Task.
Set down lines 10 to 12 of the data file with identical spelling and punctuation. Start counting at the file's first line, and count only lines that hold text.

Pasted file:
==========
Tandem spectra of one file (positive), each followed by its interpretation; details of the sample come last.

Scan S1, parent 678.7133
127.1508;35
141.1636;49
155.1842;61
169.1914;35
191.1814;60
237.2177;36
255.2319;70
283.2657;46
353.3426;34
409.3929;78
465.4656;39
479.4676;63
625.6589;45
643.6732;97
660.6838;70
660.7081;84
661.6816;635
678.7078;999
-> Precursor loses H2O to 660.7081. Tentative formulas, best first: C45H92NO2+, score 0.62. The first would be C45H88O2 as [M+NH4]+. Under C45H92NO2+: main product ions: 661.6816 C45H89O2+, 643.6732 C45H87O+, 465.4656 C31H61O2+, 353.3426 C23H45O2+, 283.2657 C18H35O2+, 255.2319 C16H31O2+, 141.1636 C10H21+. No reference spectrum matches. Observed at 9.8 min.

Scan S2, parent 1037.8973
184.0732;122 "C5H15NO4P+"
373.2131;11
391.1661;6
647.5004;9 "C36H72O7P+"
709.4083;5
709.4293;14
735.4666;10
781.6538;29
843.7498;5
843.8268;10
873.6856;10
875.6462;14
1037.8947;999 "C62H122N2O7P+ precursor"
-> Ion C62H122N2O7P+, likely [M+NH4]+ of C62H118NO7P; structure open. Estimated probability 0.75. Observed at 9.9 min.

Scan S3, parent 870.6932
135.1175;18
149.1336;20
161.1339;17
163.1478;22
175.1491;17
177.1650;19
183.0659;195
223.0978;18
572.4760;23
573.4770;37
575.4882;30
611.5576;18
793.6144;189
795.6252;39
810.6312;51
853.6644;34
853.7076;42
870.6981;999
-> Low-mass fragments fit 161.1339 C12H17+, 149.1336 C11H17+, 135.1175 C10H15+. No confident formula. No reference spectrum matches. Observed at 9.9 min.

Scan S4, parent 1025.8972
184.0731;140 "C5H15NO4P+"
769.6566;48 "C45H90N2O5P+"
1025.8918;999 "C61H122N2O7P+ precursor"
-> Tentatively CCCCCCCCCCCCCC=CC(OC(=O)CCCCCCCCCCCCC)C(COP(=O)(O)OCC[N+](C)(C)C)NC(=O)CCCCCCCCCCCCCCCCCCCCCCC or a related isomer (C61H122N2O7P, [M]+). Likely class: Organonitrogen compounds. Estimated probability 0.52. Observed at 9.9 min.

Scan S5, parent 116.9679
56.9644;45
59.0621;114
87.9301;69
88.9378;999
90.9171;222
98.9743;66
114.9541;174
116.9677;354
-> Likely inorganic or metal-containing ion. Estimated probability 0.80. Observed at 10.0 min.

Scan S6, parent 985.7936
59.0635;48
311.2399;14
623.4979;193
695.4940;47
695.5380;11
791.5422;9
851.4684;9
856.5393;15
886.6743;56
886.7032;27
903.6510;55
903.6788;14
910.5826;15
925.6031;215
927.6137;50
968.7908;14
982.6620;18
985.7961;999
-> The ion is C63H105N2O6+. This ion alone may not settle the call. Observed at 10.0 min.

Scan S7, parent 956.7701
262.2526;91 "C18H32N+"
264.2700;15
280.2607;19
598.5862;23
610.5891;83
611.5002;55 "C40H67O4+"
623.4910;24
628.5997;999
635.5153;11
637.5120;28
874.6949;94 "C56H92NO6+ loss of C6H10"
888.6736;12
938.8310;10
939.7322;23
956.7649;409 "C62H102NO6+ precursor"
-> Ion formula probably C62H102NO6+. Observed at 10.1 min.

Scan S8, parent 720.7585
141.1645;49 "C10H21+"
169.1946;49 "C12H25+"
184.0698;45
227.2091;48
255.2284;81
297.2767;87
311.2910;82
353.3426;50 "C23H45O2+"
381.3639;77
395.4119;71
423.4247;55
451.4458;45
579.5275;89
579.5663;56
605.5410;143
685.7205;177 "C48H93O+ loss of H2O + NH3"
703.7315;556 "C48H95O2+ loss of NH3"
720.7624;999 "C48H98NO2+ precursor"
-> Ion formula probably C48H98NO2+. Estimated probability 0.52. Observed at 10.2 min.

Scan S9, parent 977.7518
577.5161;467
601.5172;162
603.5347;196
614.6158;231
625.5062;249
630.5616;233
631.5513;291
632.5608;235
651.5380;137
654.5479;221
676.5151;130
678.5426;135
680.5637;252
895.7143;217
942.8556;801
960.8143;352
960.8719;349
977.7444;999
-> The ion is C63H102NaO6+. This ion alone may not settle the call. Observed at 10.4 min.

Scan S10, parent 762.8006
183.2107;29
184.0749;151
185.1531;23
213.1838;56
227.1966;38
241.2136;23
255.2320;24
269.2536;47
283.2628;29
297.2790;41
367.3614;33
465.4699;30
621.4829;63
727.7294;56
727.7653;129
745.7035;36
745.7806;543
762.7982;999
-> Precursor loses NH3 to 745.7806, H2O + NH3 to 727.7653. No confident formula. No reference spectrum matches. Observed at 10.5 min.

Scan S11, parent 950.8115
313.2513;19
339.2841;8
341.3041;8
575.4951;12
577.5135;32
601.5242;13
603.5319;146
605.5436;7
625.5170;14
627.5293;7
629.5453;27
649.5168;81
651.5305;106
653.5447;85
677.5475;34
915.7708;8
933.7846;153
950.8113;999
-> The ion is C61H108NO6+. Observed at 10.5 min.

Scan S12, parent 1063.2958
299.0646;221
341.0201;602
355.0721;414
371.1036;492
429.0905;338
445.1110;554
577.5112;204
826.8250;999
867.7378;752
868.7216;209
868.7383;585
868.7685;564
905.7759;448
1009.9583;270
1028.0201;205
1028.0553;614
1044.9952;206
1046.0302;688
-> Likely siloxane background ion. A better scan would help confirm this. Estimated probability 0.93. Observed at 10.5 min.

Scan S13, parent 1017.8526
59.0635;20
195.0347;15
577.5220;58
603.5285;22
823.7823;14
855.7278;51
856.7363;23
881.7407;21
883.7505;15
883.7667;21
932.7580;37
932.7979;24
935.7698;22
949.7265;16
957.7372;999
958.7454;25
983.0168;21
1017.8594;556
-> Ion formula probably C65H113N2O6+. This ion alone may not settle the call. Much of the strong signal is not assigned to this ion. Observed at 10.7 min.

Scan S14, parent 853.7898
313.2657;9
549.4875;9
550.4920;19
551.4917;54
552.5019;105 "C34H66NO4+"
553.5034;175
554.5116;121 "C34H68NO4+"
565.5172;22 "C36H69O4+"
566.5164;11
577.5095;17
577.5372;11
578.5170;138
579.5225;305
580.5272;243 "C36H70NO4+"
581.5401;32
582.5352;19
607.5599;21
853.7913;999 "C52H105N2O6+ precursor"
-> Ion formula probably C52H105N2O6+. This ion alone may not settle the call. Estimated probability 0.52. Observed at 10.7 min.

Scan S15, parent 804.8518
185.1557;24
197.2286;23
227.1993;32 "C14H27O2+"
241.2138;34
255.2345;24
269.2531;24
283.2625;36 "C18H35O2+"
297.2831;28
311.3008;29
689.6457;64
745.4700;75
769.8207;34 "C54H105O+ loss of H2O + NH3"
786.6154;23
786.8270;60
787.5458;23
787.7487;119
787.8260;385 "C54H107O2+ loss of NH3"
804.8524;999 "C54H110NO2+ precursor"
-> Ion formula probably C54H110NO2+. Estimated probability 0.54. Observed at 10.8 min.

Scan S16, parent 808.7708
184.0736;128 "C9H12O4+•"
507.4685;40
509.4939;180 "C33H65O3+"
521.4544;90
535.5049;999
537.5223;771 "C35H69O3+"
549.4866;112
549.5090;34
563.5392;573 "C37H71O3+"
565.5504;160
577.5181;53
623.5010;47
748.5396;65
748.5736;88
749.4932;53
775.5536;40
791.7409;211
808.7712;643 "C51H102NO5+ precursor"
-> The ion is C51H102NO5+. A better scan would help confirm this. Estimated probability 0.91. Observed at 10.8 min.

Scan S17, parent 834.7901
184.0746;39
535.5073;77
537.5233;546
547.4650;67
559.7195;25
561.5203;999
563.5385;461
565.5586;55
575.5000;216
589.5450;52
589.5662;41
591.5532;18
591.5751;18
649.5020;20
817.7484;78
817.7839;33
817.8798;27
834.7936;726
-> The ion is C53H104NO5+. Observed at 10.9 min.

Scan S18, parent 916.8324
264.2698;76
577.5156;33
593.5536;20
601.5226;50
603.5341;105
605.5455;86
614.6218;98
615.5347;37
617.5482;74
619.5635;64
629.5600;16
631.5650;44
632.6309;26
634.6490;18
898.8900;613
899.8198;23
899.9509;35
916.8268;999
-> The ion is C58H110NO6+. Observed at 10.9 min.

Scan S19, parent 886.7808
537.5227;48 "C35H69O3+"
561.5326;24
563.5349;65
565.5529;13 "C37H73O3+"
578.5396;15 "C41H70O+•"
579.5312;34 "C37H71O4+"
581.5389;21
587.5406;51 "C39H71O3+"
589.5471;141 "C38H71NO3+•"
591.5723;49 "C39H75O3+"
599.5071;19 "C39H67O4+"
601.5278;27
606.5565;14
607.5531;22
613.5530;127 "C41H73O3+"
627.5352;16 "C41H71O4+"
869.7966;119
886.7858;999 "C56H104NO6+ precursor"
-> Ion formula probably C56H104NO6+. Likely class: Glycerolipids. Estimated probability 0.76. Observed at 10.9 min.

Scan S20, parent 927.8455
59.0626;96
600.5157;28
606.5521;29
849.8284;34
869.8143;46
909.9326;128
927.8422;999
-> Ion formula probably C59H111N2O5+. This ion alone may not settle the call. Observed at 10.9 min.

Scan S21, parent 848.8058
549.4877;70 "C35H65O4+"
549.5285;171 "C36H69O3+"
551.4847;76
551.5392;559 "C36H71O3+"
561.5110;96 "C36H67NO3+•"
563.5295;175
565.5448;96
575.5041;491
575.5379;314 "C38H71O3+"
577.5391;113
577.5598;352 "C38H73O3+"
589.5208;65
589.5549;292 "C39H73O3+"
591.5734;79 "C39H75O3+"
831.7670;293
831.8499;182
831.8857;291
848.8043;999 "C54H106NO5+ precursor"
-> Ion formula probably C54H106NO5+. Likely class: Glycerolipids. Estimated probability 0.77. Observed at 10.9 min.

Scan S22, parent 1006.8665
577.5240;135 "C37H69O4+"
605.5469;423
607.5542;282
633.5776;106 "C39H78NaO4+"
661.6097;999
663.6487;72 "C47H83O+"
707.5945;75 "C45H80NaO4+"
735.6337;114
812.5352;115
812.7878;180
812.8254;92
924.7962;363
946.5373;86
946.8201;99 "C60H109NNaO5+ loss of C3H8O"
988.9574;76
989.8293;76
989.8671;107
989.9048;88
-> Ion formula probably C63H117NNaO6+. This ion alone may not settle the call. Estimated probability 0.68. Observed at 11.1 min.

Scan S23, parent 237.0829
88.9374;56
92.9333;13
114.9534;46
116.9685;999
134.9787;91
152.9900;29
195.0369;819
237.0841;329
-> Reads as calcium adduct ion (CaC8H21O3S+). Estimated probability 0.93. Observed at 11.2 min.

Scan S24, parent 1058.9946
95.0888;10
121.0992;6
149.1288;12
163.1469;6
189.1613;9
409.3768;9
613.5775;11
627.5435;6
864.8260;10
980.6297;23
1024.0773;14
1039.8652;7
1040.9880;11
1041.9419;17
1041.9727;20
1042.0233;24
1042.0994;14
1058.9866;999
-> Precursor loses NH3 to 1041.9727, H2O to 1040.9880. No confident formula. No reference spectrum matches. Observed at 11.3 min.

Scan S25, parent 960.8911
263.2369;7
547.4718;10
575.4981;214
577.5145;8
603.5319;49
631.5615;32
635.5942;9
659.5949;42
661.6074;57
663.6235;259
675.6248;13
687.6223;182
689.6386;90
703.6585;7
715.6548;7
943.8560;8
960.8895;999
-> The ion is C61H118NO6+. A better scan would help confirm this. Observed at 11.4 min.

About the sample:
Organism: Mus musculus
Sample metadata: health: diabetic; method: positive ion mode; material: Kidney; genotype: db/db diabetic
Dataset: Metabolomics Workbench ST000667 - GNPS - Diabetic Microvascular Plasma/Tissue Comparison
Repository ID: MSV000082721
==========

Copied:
283.2657;46
353.3426;34
409.3929;78